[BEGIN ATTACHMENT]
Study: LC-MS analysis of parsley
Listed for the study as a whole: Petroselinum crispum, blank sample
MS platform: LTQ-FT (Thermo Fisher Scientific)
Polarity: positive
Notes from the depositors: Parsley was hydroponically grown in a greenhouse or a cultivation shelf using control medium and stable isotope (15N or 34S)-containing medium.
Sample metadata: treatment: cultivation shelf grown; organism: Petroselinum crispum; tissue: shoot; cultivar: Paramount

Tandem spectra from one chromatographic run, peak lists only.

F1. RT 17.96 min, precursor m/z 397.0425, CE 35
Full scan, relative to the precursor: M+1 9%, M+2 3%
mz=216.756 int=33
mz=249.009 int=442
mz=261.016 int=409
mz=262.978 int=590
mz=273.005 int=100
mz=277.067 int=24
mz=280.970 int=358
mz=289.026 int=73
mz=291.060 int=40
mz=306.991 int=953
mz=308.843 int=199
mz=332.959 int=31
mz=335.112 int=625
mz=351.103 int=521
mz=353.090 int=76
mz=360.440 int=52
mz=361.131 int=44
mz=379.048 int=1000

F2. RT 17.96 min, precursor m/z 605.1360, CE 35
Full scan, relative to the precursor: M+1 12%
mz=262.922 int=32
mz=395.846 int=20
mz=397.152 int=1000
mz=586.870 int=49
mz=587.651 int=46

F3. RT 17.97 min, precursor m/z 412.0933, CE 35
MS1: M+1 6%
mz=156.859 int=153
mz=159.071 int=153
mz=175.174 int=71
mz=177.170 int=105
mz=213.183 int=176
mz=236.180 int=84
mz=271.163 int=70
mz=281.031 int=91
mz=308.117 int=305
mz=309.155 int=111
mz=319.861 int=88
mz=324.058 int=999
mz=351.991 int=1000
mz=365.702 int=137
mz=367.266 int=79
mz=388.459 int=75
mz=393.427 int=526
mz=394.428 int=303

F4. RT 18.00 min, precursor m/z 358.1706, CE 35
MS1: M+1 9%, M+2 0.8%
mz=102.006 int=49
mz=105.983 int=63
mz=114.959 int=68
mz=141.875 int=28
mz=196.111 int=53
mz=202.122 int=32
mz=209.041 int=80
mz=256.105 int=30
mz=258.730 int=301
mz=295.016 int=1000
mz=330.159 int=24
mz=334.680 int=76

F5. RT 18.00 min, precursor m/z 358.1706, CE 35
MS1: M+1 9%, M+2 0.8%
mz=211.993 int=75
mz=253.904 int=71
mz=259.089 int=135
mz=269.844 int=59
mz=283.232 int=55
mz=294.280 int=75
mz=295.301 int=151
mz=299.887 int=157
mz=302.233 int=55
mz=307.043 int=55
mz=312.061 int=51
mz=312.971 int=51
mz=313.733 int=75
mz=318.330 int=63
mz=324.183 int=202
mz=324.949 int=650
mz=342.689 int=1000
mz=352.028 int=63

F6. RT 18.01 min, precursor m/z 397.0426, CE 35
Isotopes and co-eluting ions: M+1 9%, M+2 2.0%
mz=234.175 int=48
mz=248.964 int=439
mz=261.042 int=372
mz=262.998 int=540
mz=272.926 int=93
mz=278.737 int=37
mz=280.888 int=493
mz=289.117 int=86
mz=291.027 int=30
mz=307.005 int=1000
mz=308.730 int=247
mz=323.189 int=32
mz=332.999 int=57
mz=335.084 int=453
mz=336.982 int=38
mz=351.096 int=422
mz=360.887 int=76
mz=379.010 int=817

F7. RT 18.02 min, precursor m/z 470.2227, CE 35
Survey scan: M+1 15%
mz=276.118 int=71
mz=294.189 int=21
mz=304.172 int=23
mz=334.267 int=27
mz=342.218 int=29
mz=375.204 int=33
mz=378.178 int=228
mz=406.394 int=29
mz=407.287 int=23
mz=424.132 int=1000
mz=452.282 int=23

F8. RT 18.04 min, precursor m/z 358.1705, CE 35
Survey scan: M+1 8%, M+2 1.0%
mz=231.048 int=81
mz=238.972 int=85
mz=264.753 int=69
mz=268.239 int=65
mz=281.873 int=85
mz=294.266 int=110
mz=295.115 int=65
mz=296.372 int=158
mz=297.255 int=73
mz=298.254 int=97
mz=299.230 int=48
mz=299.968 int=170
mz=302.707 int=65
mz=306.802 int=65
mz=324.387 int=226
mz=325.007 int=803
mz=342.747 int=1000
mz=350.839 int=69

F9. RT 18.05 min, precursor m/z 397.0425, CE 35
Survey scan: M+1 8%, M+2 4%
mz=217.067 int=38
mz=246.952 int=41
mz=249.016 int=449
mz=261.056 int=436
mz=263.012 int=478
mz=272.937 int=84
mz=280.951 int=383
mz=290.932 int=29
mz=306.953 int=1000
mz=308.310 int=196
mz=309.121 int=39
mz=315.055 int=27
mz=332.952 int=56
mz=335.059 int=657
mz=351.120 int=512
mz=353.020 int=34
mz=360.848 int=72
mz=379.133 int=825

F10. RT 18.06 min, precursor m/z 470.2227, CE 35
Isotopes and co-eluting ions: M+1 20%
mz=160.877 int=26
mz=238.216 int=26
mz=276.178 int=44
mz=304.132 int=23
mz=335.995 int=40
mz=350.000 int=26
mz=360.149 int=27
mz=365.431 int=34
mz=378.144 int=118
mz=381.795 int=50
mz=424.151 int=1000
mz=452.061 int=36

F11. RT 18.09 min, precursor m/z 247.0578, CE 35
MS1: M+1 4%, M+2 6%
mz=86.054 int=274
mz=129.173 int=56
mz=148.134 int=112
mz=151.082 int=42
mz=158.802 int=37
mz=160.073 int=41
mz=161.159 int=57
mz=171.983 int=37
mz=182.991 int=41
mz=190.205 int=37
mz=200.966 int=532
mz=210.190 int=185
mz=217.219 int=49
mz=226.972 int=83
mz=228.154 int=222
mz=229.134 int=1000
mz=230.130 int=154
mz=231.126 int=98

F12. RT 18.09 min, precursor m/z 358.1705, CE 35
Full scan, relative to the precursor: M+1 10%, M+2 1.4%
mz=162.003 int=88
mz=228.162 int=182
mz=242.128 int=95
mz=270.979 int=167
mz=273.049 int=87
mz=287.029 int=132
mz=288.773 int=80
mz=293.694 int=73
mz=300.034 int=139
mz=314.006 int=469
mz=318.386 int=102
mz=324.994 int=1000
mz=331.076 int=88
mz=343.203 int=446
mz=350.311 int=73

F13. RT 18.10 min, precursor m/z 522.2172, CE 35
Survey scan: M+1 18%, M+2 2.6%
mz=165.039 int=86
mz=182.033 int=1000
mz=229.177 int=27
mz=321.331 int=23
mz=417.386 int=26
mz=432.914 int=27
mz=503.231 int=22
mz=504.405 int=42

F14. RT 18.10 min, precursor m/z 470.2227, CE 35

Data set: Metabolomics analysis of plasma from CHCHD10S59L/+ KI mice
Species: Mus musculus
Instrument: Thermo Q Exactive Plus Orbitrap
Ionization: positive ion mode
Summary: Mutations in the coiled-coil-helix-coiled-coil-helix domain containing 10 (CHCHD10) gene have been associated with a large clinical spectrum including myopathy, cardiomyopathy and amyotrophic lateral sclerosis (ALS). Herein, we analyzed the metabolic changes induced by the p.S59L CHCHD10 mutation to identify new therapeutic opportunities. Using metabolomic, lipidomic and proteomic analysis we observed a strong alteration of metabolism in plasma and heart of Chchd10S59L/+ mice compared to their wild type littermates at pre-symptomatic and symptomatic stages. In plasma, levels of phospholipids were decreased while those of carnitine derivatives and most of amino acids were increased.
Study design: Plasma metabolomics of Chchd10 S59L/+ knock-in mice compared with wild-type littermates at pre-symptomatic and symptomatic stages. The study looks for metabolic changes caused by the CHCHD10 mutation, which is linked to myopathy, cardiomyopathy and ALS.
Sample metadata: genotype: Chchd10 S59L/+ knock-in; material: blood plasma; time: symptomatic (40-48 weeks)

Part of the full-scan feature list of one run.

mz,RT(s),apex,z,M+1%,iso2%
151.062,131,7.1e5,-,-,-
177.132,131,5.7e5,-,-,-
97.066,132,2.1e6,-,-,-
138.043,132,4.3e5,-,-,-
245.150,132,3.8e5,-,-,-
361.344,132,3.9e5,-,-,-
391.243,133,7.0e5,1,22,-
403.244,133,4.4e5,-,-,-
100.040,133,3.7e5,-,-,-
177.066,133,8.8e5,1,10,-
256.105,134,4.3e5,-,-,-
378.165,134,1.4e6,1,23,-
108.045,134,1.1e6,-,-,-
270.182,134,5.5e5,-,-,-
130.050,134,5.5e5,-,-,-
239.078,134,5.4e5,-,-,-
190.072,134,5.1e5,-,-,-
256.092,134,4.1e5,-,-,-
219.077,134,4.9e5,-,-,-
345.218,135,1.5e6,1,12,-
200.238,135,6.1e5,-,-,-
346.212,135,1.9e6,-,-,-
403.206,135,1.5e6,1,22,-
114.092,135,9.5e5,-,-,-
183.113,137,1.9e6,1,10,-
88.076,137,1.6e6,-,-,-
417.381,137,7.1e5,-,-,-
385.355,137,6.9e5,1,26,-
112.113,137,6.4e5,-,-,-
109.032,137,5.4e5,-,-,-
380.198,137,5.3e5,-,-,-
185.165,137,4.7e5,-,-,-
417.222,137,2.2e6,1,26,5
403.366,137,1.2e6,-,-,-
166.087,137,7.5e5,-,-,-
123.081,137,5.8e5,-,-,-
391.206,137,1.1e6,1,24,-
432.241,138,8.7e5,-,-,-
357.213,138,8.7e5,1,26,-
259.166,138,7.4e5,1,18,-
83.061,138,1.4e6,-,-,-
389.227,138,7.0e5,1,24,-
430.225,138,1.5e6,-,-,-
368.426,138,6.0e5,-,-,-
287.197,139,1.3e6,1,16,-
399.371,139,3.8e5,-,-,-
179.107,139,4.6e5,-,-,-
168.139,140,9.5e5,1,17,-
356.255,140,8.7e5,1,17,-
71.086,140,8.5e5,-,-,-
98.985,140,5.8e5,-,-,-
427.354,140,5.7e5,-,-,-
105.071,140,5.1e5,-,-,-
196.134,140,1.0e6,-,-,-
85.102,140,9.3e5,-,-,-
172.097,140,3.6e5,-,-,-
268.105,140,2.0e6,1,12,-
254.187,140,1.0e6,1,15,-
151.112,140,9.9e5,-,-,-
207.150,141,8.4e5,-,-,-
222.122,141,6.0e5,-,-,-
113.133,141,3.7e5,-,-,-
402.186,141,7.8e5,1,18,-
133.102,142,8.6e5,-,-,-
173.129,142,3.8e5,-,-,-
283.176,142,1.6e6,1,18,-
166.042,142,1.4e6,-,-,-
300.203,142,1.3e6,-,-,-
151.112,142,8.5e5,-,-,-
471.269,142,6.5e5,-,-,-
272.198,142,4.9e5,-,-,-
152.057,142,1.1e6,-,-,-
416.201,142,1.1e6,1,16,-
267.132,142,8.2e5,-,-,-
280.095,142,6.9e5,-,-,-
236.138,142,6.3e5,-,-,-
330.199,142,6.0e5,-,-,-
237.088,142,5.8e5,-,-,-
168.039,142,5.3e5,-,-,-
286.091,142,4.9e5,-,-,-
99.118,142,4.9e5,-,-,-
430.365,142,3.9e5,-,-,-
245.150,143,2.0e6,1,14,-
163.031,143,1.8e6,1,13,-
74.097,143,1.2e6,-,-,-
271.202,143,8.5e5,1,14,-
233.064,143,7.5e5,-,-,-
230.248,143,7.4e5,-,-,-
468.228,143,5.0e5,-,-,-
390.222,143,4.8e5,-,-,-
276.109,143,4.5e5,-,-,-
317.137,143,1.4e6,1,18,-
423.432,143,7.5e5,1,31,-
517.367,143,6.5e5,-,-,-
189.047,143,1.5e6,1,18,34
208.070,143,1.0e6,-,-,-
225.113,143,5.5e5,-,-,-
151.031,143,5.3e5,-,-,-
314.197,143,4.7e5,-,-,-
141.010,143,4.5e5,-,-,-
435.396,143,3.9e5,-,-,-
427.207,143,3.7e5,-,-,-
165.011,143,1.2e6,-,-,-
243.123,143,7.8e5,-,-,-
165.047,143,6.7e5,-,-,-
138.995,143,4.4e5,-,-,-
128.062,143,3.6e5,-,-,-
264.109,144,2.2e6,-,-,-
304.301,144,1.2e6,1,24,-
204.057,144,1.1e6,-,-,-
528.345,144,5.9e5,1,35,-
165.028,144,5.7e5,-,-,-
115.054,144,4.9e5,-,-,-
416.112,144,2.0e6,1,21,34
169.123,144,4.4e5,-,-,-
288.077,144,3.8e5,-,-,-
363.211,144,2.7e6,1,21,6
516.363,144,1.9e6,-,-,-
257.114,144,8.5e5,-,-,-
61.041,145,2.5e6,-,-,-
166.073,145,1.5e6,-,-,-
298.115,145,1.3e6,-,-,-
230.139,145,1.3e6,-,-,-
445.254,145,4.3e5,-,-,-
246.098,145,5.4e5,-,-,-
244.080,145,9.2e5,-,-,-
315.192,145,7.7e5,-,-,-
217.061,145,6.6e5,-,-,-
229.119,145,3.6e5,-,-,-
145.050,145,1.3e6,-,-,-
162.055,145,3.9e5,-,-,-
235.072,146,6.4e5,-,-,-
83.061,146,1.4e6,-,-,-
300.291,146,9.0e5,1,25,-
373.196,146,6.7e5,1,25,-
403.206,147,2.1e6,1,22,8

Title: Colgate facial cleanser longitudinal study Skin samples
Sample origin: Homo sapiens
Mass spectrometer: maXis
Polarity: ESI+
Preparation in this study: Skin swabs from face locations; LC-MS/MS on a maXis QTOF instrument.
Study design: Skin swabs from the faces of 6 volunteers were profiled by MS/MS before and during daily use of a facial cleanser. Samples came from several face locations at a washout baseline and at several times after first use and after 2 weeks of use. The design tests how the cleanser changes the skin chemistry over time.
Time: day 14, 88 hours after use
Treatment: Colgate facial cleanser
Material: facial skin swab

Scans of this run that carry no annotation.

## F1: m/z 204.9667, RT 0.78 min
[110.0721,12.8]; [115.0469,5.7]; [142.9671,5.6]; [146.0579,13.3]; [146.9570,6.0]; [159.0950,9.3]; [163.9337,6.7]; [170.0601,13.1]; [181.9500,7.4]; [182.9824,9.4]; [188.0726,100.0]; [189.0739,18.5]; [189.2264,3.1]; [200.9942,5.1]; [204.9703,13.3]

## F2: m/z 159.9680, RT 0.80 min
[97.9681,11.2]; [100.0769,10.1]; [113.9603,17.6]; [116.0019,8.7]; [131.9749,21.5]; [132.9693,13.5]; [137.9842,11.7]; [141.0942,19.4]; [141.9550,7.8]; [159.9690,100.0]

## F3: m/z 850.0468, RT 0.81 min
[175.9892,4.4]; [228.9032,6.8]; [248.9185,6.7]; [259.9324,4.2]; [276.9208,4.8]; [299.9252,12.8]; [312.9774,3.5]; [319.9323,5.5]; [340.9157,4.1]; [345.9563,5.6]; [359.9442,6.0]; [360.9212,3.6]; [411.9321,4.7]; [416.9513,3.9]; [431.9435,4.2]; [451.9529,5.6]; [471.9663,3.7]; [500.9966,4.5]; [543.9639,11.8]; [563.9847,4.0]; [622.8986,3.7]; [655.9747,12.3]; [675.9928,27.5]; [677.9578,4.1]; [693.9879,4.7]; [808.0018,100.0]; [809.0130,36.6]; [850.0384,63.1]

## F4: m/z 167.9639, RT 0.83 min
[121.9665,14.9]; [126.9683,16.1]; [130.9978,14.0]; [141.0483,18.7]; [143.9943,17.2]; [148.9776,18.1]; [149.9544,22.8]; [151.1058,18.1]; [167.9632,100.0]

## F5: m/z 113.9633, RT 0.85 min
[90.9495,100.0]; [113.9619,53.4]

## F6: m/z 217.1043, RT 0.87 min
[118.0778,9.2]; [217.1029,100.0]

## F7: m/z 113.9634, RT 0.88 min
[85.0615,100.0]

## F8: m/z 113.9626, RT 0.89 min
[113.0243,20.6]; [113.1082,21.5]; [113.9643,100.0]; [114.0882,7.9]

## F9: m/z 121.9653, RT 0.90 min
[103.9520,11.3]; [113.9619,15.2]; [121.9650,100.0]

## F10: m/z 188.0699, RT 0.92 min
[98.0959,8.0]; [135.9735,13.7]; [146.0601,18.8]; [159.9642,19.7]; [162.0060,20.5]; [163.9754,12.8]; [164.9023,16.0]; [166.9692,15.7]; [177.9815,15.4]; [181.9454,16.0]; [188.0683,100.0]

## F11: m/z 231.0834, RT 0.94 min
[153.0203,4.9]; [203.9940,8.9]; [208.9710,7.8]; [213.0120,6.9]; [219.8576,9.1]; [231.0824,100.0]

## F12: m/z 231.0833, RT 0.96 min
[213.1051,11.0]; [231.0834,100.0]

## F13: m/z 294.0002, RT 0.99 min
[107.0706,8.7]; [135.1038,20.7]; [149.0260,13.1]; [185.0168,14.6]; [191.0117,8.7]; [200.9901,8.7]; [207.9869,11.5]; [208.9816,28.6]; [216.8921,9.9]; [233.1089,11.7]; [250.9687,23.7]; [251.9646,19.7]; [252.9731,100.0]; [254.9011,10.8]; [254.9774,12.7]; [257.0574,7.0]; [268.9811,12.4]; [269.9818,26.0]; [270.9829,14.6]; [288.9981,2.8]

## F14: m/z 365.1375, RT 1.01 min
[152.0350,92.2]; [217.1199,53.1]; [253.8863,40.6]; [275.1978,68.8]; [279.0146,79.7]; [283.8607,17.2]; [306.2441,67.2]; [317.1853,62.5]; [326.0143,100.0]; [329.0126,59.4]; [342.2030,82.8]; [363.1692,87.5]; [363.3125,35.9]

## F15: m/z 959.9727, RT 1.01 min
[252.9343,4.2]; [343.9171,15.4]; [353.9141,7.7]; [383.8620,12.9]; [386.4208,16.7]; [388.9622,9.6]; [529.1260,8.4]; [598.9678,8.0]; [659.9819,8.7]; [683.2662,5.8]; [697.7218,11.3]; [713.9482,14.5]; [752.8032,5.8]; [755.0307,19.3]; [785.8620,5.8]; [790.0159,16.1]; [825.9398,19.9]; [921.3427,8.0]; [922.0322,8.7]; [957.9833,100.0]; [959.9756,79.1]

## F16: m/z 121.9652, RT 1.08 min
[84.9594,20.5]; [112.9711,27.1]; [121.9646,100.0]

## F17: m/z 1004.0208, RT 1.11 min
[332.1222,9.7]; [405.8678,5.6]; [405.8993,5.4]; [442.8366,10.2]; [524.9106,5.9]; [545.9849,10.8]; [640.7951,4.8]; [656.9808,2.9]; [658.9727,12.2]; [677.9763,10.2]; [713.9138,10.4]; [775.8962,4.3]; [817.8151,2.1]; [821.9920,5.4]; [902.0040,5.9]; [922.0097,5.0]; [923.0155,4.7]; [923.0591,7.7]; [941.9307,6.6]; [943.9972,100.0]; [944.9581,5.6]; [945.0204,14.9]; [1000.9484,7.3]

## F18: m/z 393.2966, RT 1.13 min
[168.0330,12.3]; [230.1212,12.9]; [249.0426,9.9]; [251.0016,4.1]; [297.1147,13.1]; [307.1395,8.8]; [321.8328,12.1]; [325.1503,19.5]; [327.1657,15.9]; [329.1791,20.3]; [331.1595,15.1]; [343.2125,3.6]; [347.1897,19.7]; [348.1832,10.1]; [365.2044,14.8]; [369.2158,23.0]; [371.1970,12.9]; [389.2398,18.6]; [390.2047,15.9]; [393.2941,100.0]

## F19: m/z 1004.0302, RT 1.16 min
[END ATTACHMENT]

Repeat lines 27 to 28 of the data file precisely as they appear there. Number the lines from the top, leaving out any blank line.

mz=379.048 int=1000

F2. RT 17.96 min, precursor m/z 605.1360, CE 35